Herb Rothschild Jr.: Economic recovery after COVID: The more things change ...
How long it will take for the U.S. economy to recover from its current crisis is hard to predict, and what it will look like when it does is even harder. But whenever and whatever, our inexcusable inequality is likely to increase.
The U.S. economy shrank 5% in the first quarter of 2020, but the shutdown didn’t begin until March thanks to Donald Trump’s difficulty in acknowledging any reality that doesn’t conduce to his self-aggrandizement. The contraction in the second quarter will be far larger. In late March, economists with Goldman Sachs forecast a 24% drop in the gross domestic product (GDP). Probably the numbers will begin improving in the third quarter, but the virus is tenacious, and we are not a well-governed, well-disciplined people with universally accessible health care. By contrast, South Korea, which was hard hit by the virus in February but largely had it under control within a month, suffered a first quarter drop in GDP of about 1.4%. The International Monetary Fund predicts a slightly smaller contraction for the year, mainly because of reduced tourism and exports.
Our low-wage workers in food production and processing have maintained their jobs, although at great risk. Low-wage workers in retail, entertainment and tourism, however, have been laid off in huge numbers, and those who return can expect no further market-driven improvement in pay and benefits. Unless the federal government raises the hourly minimum wage from its current $7.25 to something like $15 and adopts single-payer health care, they will struggle mightily to recover from their months of unemployment and cover current living costs.
If the Republicans retain the White House and/or control of the U.S. Senate, such interventions won’t occur. If Biden wins and Democrats control both houses of Congress, they may or may not. After the 2008 economic meltdown, little care was taken of most workers even though Democrats were in total control. The wealthiest 10% got 95% of the dollar benefits of recovery, and the Affordable Care Act didn’t even include a public option. Obama seemed most pleased at how cheaply he bailed out Wall Street. In his appearance on the Daily Show on Oct. 27, 2010, he boasted, “If you look at how we have handled this financial crisis — if you had told me two years ago that we’re going to be able to stabilize the system, stabilize the stock market, stabilize the economy, and by the way, at the end of this thing, it will cost less than 1 percent of GDP, where the (1980s savings and loan) crisis cost us 2.5 percent of our entire economy — a much smaller crisis — I’d say, ‘We’ll take that,’ because we saved taxpayers a whole lot of money.”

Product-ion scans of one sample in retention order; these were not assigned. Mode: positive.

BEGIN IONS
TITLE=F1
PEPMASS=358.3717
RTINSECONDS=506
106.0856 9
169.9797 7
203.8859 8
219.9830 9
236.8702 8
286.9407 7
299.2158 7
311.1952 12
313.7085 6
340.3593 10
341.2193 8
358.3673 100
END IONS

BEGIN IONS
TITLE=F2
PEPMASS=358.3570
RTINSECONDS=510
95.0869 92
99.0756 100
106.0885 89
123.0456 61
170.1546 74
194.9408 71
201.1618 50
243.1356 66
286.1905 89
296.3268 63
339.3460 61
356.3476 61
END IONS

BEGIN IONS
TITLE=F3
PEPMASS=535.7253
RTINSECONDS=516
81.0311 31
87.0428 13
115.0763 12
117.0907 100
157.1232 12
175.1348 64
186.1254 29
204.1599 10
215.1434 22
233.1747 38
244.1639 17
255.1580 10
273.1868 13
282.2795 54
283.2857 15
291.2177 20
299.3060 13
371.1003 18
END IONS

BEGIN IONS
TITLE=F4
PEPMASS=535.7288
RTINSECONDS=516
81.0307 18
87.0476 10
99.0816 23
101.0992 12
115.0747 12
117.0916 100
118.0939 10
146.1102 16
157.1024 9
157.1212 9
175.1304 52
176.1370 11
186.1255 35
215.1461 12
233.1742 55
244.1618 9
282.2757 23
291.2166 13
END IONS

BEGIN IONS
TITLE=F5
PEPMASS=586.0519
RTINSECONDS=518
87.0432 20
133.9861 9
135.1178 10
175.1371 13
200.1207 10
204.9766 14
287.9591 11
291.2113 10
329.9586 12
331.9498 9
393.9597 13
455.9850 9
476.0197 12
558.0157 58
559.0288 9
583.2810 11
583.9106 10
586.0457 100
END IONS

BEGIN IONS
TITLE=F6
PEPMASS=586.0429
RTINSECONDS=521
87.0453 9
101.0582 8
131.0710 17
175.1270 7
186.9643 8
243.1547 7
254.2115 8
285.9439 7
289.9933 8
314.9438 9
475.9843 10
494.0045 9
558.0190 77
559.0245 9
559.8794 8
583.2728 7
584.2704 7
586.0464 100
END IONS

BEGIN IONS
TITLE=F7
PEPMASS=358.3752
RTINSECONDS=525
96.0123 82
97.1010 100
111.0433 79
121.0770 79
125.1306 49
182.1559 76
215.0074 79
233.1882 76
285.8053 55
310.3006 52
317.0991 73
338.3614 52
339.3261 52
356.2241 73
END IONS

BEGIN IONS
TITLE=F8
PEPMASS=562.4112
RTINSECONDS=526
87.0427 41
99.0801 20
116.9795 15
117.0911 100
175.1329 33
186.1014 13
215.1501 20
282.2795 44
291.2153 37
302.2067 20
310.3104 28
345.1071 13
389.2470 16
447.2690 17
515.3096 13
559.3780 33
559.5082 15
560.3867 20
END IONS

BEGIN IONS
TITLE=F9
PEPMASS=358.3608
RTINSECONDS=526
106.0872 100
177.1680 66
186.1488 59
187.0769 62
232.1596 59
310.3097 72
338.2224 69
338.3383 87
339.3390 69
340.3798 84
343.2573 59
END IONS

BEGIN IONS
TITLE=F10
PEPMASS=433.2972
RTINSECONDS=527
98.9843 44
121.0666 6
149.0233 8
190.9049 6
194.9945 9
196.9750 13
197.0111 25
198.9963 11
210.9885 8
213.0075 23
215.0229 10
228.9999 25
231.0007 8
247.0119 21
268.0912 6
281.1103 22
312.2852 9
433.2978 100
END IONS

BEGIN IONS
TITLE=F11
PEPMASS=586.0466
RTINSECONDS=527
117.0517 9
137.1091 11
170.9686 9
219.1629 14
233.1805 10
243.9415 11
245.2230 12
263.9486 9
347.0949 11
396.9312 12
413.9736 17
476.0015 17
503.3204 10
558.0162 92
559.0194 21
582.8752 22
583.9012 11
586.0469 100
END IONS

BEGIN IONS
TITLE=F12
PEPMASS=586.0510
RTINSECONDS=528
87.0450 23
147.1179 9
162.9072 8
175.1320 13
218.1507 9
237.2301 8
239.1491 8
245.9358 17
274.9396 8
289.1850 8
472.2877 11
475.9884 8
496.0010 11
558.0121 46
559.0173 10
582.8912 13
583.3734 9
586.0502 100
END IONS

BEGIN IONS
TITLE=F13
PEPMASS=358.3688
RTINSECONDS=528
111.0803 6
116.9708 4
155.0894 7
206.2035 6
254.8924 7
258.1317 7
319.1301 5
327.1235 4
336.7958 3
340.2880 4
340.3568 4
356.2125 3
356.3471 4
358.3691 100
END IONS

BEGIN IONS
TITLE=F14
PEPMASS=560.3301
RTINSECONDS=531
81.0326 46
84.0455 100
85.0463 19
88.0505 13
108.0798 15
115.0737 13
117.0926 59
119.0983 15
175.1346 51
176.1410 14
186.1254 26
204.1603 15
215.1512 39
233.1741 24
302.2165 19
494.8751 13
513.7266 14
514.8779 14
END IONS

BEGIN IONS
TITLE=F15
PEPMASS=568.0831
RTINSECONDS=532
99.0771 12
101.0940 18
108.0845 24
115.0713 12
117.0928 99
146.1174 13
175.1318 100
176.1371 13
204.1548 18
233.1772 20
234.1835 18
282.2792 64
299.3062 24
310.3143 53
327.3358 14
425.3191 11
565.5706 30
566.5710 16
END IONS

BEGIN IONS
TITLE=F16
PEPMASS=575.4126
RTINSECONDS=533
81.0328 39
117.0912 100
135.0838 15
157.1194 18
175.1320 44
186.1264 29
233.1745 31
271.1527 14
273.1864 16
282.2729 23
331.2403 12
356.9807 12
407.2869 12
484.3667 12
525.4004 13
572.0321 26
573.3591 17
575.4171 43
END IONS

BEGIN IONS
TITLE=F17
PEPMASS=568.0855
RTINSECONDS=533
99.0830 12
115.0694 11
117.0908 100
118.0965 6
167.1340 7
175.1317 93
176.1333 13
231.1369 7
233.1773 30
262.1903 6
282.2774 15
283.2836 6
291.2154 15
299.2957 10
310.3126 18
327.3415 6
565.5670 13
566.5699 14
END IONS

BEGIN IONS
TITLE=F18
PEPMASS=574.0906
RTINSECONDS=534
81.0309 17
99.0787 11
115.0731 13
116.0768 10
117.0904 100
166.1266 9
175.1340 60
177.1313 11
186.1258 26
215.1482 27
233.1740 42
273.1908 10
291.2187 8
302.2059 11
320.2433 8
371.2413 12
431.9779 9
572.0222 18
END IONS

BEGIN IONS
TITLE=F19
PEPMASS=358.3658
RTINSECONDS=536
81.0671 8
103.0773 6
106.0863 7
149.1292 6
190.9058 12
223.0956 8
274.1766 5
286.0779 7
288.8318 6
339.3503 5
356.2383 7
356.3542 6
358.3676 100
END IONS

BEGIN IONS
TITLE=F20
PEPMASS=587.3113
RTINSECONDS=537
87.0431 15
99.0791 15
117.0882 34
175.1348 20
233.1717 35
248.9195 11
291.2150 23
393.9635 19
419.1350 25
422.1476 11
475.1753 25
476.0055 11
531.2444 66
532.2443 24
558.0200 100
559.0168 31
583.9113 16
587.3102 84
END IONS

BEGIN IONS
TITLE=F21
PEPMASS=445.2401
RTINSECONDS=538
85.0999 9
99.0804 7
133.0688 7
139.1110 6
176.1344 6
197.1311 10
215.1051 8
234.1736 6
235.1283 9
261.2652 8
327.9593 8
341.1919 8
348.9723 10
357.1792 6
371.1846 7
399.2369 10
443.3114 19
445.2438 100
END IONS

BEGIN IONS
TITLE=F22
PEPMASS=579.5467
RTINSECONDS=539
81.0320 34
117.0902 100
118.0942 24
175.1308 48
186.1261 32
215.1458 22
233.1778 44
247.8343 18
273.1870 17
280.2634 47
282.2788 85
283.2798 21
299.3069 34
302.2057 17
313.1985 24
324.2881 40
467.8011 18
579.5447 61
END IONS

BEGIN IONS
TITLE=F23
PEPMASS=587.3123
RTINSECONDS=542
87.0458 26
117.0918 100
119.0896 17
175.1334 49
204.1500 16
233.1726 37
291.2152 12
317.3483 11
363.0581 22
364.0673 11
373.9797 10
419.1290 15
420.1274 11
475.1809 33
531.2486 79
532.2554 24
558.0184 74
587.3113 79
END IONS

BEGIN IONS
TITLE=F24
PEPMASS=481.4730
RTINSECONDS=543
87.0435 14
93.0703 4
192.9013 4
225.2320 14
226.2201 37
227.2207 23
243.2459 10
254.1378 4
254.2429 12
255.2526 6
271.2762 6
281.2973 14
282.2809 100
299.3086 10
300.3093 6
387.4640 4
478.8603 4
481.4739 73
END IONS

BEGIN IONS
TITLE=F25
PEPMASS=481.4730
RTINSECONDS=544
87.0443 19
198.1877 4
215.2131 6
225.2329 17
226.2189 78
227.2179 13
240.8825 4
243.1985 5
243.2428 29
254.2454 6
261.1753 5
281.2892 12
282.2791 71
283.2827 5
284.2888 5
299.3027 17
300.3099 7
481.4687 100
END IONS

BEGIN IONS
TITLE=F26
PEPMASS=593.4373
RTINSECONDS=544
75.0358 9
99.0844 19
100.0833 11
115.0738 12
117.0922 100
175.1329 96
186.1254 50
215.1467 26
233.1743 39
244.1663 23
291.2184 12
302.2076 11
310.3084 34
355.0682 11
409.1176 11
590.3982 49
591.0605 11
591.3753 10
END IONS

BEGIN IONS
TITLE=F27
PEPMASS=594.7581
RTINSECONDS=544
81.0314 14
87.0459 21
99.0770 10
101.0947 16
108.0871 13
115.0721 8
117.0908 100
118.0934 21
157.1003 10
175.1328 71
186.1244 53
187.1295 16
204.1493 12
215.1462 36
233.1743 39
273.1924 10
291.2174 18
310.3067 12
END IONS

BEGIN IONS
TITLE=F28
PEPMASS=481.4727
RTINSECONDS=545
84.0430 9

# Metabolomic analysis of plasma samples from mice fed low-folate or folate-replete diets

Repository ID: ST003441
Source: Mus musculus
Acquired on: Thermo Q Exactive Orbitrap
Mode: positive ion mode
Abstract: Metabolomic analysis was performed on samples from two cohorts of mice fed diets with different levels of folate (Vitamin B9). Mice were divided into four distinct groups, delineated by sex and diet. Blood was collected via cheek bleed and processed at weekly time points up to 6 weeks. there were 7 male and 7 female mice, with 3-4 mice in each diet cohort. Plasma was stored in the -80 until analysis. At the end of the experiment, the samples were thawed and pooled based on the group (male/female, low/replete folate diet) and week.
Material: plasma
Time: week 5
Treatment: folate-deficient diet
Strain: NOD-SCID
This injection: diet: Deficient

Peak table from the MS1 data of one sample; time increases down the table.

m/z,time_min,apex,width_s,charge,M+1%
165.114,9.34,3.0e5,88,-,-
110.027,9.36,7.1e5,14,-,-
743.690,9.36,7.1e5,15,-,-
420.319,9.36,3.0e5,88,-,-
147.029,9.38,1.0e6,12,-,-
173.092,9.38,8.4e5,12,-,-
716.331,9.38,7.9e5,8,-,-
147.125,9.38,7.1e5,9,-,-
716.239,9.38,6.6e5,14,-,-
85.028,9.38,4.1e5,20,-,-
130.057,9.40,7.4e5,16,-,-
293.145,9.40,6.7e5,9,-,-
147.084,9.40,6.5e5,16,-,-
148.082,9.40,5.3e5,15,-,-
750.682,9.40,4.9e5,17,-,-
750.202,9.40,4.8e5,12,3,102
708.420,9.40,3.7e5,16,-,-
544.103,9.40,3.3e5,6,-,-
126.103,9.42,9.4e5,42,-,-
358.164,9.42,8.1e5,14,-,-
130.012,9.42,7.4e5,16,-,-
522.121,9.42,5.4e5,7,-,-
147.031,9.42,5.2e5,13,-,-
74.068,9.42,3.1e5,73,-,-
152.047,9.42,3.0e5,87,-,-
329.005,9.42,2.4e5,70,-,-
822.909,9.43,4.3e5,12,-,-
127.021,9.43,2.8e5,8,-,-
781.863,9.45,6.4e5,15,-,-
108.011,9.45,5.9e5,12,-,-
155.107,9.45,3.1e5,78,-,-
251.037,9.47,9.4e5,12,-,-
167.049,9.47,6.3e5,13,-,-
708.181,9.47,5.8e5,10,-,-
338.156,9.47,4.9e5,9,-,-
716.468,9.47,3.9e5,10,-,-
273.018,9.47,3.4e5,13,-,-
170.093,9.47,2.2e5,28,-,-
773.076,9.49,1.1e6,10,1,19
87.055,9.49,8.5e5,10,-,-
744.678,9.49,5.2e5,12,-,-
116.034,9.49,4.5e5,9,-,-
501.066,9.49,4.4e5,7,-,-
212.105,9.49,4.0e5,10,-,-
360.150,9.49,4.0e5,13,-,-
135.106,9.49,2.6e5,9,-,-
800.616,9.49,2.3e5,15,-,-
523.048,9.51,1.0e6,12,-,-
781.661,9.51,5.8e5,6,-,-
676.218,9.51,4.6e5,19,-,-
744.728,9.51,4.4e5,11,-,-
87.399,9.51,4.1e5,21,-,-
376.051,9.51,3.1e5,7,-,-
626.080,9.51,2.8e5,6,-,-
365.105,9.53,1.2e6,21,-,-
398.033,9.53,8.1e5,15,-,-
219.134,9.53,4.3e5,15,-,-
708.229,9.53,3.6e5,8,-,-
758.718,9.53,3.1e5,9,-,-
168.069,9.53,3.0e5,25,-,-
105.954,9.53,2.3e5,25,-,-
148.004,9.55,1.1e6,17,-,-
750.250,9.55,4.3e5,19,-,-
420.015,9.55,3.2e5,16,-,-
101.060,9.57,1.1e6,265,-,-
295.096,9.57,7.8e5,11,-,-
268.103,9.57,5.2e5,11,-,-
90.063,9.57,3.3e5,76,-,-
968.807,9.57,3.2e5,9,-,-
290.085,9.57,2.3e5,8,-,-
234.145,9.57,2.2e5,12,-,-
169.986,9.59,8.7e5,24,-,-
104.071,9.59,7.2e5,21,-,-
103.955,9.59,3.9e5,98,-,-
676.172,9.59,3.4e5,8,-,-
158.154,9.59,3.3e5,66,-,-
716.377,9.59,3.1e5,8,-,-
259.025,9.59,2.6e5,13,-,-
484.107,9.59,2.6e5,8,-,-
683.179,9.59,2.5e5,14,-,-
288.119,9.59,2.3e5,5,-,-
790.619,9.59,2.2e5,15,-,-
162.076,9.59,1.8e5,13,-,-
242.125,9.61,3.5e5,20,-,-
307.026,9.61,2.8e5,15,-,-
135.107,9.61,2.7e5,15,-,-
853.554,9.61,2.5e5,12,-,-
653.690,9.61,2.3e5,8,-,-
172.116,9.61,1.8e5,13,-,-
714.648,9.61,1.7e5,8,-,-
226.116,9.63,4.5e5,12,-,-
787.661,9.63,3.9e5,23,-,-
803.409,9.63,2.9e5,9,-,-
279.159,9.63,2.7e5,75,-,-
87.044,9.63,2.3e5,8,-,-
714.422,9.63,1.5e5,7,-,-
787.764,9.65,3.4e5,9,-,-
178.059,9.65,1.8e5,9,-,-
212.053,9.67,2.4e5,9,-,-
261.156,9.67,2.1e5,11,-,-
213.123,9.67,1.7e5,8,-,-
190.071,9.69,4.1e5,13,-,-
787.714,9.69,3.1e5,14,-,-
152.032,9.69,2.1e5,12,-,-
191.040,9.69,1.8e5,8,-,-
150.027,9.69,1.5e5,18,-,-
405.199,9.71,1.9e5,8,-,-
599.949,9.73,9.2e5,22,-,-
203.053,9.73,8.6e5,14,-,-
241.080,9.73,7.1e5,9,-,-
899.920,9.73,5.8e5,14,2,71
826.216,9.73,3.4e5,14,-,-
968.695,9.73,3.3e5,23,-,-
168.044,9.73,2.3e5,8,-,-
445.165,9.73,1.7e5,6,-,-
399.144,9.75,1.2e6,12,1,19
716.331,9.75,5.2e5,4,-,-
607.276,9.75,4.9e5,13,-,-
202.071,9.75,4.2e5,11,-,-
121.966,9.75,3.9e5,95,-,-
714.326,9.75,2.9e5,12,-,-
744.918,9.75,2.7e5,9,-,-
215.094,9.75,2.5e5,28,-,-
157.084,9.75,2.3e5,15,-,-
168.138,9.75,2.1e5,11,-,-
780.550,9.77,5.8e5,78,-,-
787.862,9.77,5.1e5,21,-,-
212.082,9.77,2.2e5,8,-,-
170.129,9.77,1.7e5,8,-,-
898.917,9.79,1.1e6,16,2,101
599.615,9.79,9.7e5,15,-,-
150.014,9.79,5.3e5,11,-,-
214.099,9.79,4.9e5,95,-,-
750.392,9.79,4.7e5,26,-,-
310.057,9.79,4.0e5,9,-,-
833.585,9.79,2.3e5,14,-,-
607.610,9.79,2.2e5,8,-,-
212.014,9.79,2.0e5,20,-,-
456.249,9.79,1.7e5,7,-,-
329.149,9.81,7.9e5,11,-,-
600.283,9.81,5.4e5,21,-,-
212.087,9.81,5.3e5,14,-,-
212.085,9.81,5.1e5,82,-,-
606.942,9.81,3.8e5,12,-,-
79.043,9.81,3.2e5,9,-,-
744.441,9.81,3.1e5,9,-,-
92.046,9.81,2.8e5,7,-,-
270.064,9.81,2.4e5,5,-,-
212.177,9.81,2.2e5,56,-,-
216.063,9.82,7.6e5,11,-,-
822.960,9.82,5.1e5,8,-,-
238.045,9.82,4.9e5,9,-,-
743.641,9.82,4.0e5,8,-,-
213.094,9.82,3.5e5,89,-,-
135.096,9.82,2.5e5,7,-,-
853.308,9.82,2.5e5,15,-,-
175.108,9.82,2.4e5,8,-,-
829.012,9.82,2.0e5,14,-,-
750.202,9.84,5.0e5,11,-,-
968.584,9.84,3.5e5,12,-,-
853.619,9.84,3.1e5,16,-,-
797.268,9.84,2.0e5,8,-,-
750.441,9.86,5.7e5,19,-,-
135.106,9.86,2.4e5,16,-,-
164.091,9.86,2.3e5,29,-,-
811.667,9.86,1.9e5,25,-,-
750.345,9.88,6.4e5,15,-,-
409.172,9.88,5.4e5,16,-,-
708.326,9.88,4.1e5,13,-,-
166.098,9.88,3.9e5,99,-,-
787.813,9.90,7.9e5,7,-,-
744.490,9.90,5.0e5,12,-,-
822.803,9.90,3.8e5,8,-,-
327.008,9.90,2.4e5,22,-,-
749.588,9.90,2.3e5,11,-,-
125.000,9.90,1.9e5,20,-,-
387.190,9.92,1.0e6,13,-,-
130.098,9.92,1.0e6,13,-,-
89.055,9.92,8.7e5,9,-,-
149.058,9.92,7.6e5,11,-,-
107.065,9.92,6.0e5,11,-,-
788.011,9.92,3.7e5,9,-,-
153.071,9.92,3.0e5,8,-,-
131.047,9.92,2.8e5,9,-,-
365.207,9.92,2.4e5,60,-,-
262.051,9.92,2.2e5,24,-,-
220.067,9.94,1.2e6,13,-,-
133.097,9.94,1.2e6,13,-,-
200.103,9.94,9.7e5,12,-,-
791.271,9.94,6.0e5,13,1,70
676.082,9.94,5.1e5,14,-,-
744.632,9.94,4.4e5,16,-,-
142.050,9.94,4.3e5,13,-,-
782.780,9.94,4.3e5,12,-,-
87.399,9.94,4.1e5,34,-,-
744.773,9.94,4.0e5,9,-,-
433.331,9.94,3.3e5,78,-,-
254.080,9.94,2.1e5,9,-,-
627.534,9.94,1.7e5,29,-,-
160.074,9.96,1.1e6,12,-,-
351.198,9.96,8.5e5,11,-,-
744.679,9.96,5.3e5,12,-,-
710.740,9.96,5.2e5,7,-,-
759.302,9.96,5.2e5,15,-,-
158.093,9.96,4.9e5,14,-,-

In the 1990s, the UN Development Programme (UNDP) began to produce annual reports on how countries ranked on the Human Development Index (HDI), which scored them on average lifespan and educational level and per capita income. Based on 2018 data, the U.S. was ranked #15 on the HDI. Beginning in 2010, the UNDP also began to use an Inequality-adjusted Human Development Index. That index considers whether people are able to “be” and “do” desirable things in life. Examples include being well fed, sheltered and healthy, and working, attending school, voting and participating in community life. Measured by those criteria, the U.S. dropped to #28.
The Great Depression occasioned enormous progress toward economic justice in the U.S. This crisis is likely to do nothing of the kind.
Herb Rothschild’s column appears in the Ashland Tidings every Saturday.